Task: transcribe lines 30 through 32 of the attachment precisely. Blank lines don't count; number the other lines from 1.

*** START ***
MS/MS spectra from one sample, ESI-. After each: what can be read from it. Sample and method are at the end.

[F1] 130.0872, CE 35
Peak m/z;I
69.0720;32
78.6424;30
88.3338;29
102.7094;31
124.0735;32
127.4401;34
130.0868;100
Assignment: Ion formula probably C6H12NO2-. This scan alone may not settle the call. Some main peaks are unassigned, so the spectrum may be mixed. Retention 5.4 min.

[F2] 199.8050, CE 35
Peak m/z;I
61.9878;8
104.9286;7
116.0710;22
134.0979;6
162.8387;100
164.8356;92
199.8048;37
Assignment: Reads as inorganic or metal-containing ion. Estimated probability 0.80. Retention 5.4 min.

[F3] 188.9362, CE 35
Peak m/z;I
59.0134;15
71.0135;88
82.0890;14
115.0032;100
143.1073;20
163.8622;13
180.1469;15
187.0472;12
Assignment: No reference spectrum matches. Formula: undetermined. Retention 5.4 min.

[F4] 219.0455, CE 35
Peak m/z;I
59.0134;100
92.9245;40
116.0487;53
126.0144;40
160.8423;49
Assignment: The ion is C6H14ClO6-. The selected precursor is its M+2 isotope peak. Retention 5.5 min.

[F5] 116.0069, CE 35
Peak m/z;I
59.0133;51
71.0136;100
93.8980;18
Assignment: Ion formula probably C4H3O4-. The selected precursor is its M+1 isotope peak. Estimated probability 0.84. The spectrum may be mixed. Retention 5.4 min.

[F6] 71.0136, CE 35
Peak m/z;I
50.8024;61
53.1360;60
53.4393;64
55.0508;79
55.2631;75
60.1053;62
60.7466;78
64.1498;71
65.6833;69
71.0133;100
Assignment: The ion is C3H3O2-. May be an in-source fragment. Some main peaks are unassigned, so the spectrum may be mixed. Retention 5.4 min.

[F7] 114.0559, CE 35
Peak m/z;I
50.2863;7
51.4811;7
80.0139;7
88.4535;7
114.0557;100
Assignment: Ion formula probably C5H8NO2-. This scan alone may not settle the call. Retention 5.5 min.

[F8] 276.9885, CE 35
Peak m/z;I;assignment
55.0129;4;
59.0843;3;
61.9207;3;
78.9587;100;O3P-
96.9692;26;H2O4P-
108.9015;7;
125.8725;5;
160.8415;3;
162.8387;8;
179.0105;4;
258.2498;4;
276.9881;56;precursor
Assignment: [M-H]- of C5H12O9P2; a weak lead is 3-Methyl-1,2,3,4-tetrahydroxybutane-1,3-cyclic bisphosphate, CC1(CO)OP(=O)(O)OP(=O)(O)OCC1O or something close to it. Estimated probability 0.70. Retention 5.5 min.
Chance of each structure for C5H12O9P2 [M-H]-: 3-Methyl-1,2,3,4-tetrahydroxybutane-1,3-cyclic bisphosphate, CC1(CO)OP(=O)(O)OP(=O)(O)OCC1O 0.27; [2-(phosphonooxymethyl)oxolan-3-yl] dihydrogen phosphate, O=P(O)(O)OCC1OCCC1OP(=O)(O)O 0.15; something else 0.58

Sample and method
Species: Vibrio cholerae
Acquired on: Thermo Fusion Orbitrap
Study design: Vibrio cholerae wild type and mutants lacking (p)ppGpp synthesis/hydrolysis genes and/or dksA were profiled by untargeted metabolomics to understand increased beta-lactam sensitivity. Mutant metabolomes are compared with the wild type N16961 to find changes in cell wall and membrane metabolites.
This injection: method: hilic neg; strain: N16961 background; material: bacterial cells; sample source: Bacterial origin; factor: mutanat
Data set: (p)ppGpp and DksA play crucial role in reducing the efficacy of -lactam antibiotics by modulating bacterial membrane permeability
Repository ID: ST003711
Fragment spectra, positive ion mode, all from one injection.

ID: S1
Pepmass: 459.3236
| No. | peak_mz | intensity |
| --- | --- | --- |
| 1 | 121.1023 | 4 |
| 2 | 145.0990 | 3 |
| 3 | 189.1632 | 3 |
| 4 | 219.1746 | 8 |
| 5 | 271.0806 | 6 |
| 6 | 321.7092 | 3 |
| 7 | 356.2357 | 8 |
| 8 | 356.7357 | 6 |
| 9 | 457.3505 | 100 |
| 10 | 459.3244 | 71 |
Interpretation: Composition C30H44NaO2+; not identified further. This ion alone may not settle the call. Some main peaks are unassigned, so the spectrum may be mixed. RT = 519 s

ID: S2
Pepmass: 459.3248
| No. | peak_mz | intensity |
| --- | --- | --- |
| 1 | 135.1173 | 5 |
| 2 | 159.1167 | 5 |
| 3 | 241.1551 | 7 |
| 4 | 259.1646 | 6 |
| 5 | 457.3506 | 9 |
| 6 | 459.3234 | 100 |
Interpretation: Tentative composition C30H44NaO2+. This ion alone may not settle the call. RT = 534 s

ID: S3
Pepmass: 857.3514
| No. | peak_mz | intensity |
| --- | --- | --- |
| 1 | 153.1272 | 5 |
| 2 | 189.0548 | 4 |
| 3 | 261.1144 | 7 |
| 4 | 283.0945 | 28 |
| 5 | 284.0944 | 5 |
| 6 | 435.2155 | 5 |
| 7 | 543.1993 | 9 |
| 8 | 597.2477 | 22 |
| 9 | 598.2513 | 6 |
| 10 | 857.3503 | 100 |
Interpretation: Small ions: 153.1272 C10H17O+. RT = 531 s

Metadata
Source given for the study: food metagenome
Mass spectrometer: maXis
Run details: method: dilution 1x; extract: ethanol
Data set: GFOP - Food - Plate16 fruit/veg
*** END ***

180.1469;15
187.0472;12
Assignment: No reference spectrum matches. Formula: undetermined. Retention 5.4 min.